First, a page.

Learning about the Holocaust can be very difficult, so teaching about it can seem very daunting. I somehow avoided learning about the Holocaust throughout my school years – I never studied GCSE History, R.S focused on Jewish traditions and practises rather than the events that affected their faith, so I was blissfully unaware …until my PGCE.
I will always remember the boisterous year eight R.S class who I taught the Holocaust to in my first teaching placement. I don’t know what worried me more: the thought of standing in front of a class to teach about a topic area so emotionally delicate or the response the year eights would have to it. As I planned my lesson I prepared myself for the jokes, jibes and inappropriate comments and I envisaged worst case scenarios (a right of passage for any teacher.) How wrong could I have been!
On hearing the horrors of the concentration camps, the conditions of the ghettos and the systematic brainwashing of thousands – the students were transformed. The class were engaged, asking questions such as “Why were the photographs taken?” all the time wanting to know more. As a teacher you long for those moments when you really connect with a class, beyond the lesson plan and usual distractions, when time just moves by effortlessly. This was the first time I experienced that feeling.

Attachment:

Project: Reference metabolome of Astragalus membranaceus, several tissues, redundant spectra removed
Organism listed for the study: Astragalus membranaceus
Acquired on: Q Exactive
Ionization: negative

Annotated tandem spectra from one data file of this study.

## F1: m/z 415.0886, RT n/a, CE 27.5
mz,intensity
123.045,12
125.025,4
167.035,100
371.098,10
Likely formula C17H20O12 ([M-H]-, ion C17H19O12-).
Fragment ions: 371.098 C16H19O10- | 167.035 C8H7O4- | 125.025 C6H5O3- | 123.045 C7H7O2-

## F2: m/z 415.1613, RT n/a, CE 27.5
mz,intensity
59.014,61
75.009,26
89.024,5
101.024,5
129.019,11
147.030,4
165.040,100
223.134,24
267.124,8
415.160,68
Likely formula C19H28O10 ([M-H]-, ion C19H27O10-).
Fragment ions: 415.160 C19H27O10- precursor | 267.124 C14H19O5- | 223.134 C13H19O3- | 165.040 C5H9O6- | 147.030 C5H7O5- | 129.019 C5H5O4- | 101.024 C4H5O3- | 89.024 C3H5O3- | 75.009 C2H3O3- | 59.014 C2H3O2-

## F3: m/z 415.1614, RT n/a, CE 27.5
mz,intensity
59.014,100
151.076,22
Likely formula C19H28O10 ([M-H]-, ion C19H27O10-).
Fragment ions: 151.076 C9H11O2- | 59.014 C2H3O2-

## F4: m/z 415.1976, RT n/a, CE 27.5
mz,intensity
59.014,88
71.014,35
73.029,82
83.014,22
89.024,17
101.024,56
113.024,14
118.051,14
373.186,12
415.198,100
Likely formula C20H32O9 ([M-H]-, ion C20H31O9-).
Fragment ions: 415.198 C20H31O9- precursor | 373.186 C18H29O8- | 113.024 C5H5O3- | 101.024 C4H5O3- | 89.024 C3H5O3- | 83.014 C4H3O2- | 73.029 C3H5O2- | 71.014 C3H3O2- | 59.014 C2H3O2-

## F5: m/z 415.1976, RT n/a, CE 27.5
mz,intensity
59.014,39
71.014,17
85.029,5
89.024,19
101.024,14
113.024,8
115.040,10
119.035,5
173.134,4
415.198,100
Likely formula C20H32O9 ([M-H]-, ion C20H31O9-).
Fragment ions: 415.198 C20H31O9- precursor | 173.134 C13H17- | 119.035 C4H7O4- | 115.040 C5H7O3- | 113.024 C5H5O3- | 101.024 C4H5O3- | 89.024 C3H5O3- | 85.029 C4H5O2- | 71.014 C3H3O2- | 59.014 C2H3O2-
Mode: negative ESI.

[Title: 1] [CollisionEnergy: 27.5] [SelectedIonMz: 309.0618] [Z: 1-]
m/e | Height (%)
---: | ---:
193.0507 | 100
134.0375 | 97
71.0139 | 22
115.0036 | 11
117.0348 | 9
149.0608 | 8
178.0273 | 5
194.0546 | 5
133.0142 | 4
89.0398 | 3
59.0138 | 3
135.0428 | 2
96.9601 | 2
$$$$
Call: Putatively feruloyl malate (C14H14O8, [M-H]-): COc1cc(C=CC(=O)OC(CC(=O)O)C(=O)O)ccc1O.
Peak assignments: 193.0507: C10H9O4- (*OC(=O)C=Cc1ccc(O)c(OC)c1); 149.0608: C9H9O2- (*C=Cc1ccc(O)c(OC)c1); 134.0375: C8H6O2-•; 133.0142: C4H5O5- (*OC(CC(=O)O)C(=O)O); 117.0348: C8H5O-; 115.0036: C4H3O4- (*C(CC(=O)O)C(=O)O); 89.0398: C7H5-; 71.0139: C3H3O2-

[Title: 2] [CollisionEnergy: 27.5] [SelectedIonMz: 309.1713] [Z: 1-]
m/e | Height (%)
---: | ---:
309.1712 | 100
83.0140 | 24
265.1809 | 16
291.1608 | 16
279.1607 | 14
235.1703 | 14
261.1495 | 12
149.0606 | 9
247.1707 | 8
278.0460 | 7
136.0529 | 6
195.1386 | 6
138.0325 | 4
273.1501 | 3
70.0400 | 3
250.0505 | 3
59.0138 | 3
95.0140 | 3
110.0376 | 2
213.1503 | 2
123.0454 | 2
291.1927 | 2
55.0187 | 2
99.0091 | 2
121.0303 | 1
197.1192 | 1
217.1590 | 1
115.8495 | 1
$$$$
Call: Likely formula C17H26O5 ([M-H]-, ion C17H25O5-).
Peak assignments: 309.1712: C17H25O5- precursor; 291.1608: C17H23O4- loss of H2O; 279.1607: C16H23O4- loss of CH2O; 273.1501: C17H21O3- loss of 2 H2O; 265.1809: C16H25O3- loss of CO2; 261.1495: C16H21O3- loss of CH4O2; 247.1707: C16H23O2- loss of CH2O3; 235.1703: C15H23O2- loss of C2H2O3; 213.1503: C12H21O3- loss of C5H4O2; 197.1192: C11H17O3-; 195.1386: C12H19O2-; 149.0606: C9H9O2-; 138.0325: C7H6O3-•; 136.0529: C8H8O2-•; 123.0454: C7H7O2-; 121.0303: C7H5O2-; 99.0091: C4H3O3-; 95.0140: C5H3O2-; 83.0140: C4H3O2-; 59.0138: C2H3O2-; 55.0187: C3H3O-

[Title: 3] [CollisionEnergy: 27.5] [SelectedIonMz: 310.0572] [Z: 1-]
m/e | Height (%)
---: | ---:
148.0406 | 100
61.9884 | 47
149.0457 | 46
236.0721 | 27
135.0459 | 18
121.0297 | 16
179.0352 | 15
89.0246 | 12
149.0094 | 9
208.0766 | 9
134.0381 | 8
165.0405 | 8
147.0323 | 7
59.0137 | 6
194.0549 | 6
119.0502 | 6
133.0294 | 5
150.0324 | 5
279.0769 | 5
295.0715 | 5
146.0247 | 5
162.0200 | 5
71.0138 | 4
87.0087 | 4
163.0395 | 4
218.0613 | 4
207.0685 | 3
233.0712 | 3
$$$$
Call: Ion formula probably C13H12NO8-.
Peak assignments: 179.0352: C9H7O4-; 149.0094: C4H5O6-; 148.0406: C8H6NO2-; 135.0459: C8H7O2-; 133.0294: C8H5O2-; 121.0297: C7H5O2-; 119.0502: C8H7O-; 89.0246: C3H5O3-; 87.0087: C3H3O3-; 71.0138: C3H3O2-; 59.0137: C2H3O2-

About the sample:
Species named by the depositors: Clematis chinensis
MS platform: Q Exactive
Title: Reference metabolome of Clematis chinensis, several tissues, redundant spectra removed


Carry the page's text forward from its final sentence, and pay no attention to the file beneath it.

Teaching about the Holocaust is so much more than an event in history, it is a way to connect with a class on a different level – where what you teach actually matters and it matters to them.